Death tolls climb as deadly floods ravage the country.
Rescuers in Japan are racing to find survivors among what has been the deadliest flood toll in the country since 2004. Following several days of heavy rainfall that catalyzed great floods and landslides, Japanese media reports that at least 94 individuals have been killed while at least 58 others are unaccounted for.
“We've never experienced this kind of rain before," a weather official said.
Beginning Thursday, parts of Western Japan received nearly three times the usual amount of rainfall for the entire month of July. While the rains have calmed down, the downpour leaves behind dangerous situations with rescuers having to airlift survivors to safety.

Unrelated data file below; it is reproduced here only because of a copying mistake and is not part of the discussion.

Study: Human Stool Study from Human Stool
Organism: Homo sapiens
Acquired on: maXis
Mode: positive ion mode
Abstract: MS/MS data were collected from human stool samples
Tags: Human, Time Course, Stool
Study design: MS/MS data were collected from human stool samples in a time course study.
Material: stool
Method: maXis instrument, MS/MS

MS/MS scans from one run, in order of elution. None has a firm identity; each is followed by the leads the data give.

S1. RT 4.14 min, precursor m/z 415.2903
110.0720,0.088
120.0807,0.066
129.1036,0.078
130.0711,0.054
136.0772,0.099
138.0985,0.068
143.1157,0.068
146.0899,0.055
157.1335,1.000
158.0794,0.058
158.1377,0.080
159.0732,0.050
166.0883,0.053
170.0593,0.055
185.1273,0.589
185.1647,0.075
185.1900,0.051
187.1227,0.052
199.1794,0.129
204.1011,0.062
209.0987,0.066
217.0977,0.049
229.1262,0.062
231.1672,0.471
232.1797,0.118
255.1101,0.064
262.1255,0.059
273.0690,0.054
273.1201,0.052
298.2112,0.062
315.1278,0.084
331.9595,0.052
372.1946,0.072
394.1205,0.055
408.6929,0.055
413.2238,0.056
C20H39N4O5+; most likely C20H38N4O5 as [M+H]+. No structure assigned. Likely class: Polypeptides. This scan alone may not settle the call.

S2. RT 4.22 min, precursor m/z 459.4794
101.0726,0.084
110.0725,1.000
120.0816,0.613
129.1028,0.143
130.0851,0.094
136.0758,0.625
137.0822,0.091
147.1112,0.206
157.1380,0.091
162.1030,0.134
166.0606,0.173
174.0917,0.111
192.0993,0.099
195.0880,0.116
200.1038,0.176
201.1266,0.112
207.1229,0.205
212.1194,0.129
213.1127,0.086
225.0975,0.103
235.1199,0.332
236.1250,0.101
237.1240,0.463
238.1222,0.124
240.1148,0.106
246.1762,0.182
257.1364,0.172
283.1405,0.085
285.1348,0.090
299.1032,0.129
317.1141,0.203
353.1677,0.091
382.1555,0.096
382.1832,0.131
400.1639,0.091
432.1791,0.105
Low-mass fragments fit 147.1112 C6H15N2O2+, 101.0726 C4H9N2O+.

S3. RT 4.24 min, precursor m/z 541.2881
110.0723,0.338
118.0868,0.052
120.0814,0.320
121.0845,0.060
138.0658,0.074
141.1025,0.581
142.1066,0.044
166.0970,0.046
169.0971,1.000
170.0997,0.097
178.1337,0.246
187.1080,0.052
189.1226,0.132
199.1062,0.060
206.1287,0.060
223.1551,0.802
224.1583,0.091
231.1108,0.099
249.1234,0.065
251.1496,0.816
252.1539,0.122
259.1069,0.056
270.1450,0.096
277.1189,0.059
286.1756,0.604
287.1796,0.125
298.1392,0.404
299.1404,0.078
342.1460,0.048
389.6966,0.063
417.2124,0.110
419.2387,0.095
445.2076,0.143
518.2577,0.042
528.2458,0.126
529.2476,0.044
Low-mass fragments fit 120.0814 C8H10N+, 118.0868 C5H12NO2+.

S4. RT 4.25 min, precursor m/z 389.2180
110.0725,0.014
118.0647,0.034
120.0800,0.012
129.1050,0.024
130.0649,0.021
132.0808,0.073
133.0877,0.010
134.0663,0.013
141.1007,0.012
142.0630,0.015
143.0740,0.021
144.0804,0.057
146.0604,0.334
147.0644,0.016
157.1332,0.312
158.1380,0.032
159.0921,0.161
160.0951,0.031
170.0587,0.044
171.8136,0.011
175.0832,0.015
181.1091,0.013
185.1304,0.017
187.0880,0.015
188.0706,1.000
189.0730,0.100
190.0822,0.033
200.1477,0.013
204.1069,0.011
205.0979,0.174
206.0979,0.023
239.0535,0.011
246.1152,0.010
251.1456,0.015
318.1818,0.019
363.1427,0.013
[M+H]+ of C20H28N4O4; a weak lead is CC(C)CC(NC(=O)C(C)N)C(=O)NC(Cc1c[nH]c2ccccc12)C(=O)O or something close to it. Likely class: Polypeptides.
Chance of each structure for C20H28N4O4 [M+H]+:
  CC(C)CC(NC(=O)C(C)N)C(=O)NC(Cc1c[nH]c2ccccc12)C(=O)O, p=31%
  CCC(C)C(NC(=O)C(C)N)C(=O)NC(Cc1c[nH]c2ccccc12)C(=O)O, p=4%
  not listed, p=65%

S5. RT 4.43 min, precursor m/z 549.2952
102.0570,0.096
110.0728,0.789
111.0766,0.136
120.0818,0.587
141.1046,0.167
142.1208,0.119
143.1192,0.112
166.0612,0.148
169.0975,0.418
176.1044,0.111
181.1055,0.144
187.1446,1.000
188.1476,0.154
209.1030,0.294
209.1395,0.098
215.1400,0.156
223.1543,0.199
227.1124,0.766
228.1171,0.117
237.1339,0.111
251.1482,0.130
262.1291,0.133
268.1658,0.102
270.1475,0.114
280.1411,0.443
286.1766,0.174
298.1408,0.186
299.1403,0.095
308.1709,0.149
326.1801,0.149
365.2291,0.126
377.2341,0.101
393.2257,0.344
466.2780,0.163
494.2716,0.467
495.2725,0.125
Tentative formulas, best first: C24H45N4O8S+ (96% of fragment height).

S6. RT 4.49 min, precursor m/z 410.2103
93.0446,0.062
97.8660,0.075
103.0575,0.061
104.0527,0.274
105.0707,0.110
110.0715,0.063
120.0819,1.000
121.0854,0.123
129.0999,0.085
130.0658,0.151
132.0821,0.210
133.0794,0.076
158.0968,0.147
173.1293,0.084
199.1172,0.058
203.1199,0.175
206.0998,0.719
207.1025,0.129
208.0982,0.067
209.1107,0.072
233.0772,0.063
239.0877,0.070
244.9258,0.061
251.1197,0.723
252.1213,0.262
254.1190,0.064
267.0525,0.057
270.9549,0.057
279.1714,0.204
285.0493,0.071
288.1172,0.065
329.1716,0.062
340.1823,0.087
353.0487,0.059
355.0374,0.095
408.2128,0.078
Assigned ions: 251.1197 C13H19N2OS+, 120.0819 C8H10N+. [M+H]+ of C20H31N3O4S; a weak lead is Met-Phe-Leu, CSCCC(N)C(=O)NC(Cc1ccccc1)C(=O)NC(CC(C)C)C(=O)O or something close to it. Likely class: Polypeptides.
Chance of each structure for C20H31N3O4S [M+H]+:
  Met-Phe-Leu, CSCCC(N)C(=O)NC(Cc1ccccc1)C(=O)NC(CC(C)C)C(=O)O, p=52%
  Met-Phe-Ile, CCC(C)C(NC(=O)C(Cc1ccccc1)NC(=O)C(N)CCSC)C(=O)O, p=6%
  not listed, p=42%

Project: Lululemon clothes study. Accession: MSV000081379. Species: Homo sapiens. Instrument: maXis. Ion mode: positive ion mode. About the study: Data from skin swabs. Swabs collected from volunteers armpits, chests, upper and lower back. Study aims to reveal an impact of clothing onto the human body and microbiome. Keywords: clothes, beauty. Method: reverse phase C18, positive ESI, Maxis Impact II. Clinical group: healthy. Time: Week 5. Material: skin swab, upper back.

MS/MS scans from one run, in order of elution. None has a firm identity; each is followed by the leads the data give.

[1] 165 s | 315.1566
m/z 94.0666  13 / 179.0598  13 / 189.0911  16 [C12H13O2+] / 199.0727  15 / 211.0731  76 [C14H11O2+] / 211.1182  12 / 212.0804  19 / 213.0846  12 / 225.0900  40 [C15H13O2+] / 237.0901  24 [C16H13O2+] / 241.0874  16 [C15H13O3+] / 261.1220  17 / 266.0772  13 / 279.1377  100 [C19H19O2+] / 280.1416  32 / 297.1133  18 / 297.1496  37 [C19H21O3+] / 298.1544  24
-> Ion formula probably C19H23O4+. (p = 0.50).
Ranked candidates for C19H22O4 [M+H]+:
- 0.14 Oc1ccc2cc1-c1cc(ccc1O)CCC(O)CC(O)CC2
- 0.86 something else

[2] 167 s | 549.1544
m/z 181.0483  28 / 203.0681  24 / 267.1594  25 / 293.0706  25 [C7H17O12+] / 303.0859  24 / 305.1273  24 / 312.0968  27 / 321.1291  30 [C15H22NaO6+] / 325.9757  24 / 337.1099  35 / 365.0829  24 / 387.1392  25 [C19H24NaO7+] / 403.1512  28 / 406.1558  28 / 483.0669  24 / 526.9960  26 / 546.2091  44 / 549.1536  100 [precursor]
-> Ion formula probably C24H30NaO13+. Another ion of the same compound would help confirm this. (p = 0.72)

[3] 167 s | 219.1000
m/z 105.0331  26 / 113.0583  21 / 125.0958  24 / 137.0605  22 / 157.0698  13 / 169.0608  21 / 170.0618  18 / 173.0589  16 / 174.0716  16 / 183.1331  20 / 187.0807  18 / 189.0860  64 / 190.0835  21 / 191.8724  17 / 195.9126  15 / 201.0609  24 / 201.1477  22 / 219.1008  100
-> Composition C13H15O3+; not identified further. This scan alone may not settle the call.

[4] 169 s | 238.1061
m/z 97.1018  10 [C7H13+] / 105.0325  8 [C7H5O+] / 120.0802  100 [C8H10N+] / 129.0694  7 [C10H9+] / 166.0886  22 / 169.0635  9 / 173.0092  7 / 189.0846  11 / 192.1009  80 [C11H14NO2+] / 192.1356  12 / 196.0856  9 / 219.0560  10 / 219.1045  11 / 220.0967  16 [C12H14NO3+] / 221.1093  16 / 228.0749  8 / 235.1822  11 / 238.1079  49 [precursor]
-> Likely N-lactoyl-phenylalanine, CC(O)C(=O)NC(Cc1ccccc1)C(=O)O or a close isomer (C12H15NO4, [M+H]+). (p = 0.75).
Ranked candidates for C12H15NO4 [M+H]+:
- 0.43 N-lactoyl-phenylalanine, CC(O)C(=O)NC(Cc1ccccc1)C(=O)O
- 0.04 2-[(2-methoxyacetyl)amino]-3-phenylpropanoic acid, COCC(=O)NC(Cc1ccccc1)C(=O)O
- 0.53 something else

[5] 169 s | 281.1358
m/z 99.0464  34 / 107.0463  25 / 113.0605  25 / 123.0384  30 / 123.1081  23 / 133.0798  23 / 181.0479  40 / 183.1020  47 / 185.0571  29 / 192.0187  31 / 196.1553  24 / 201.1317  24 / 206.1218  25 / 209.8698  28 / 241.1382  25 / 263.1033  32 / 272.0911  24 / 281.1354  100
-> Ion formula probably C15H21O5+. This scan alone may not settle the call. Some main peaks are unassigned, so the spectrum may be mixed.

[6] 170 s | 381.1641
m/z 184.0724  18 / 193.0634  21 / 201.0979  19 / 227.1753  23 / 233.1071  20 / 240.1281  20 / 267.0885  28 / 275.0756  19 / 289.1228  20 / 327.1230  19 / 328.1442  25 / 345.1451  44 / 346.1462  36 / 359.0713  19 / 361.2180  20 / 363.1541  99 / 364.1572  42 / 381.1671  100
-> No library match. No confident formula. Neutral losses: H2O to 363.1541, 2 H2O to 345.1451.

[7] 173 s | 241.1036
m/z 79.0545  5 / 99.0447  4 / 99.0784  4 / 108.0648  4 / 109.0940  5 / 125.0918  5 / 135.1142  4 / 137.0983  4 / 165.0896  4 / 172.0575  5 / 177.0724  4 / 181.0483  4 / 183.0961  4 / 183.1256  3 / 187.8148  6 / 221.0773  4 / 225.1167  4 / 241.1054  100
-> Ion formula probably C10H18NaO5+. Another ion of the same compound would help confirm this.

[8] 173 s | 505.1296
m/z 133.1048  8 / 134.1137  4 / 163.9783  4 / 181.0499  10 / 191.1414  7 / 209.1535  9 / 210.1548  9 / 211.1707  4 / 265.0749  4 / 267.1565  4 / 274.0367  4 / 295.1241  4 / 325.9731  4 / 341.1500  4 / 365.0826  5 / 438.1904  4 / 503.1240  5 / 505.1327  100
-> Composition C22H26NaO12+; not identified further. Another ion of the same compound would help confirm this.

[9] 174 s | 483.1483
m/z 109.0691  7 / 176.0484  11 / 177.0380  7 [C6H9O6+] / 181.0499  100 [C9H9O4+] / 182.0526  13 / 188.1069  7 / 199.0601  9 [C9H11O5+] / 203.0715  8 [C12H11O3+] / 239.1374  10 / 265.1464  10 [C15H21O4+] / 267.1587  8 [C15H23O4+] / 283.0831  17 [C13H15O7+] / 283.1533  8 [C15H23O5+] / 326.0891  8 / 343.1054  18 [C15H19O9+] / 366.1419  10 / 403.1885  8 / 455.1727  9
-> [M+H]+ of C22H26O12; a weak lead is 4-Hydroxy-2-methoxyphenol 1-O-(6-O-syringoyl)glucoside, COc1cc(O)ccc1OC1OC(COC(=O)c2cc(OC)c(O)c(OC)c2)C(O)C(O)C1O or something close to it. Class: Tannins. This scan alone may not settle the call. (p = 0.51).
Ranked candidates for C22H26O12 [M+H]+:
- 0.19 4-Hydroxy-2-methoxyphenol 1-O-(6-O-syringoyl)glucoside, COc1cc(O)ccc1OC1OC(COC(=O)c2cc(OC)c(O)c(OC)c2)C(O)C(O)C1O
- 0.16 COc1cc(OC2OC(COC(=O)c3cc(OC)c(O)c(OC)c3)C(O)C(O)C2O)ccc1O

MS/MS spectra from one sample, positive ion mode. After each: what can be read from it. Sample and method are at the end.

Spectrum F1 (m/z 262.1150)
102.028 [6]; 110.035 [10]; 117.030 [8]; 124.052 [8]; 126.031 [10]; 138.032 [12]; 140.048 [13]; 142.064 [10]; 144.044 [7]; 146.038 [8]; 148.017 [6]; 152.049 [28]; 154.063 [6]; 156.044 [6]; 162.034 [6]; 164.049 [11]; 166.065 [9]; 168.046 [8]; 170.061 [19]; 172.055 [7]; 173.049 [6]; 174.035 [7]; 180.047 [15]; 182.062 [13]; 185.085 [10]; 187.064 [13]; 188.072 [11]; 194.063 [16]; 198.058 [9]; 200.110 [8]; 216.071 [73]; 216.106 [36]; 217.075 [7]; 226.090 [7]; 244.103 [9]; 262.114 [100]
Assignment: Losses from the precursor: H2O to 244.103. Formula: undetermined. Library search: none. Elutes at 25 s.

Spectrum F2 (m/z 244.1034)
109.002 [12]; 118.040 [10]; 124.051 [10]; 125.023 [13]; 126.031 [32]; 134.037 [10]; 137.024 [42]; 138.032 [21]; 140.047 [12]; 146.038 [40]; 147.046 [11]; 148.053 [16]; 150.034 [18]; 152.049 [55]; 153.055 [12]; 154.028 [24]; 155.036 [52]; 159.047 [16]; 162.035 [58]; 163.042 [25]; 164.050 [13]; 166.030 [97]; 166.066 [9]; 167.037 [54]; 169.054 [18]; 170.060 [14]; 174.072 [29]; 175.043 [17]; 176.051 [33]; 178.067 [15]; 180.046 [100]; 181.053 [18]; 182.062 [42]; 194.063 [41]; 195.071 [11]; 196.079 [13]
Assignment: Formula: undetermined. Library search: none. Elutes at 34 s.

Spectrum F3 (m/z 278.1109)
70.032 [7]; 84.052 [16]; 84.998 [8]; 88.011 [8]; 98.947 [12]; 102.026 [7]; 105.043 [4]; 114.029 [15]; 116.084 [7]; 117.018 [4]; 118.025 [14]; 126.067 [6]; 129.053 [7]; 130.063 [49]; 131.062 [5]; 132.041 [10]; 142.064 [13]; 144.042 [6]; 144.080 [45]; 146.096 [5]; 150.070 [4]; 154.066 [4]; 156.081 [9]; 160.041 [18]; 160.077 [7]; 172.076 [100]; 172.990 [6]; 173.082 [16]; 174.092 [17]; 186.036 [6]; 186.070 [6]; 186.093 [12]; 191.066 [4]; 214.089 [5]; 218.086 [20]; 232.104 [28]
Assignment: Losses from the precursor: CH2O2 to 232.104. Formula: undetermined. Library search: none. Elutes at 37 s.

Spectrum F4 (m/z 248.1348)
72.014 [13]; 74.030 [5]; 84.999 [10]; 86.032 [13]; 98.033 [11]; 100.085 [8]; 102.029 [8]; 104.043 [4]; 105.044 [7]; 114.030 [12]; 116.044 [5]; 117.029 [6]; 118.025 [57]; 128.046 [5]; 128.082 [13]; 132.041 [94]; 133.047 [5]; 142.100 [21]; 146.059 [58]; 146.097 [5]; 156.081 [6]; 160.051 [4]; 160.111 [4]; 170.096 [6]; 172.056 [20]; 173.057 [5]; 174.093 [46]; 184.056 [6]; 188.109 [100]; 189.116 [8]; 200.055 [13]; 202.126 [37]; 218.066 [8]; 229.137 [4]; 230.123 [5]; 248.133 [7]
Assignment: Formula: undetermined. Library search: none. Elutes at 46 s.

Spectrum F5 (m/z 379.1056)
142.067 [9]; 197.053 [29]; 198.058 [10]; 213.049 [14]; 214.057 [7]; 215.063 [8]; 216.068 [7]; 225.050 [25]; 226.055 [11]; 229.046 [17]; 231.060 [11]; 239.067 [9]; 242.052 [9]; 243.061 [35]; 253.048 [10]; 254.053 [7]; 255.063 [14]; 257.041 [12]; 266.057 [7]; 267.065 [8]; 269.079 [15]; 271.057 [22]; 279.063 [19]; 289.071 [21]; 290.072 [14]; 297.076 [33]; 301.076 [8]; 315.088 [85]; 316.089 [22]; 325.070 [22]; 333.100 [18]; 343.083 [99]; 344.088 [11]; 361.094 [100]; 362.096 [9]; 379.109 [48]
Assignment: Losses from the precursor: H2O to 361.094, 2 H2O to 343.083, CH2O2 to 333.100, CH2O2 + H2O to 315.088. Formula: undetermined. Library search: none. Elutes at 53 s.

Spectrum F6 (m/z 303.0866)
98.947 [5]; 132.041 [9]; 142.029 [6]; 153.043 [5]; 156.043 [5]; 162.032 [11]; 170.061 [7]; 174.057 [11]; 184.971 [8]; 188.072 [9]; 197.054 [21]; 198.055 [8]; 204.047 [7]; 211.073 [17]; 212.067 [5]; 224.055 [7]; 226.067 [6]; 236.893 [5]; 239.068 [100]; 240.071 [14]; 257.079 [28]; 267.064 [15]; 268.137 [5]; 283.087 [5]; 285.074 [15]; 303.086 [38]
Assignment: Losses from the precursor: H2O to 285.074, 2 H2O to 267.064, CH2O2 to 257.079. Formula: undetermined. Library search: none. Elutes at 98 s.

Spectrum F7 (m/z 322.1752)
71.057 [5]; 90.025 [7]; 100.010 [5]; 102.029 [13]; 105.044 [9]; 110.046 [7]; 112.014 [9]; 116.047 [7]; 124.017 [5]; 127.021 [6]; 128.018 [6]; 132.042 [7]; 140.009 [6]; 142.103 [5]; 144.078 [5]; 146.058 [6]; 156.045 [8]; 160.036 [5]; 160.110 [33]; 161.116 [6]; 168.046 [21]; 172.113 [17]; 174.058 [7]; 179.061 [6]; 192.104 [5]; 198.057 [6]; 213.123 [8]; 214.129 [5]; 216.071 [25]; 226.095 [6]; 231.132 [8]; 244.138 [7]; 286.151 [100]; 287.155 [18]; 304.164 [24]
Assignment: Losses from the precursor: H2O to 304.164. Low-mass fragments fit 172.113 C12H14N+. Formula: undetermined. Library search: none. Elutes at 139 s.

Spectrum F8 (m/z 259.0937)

"There are still many people missing and others in need of help," the prime minister told reporters on Sunday.
Monday, temperatures reached up to 30 degrees Celsius (86 degrees Fahrenheit) while some 12,700 customers are without power and tens of thousands more are without water. While evacuation notices are no longer in effect, two million people are still being advised to keep away from their homes.
"We cannot take baths, the toilet doesn't work, and our food stockpile is running low," 23-year old nursery school worker Yumeko Matsui tells NBC. "Bottled water and bottled tea are all gone from convenience stores and other shops.”
At the moment a team of 54,000 rescuers composed of members of the military, police and fire departments has been dispatched across the west and southwest of Japan.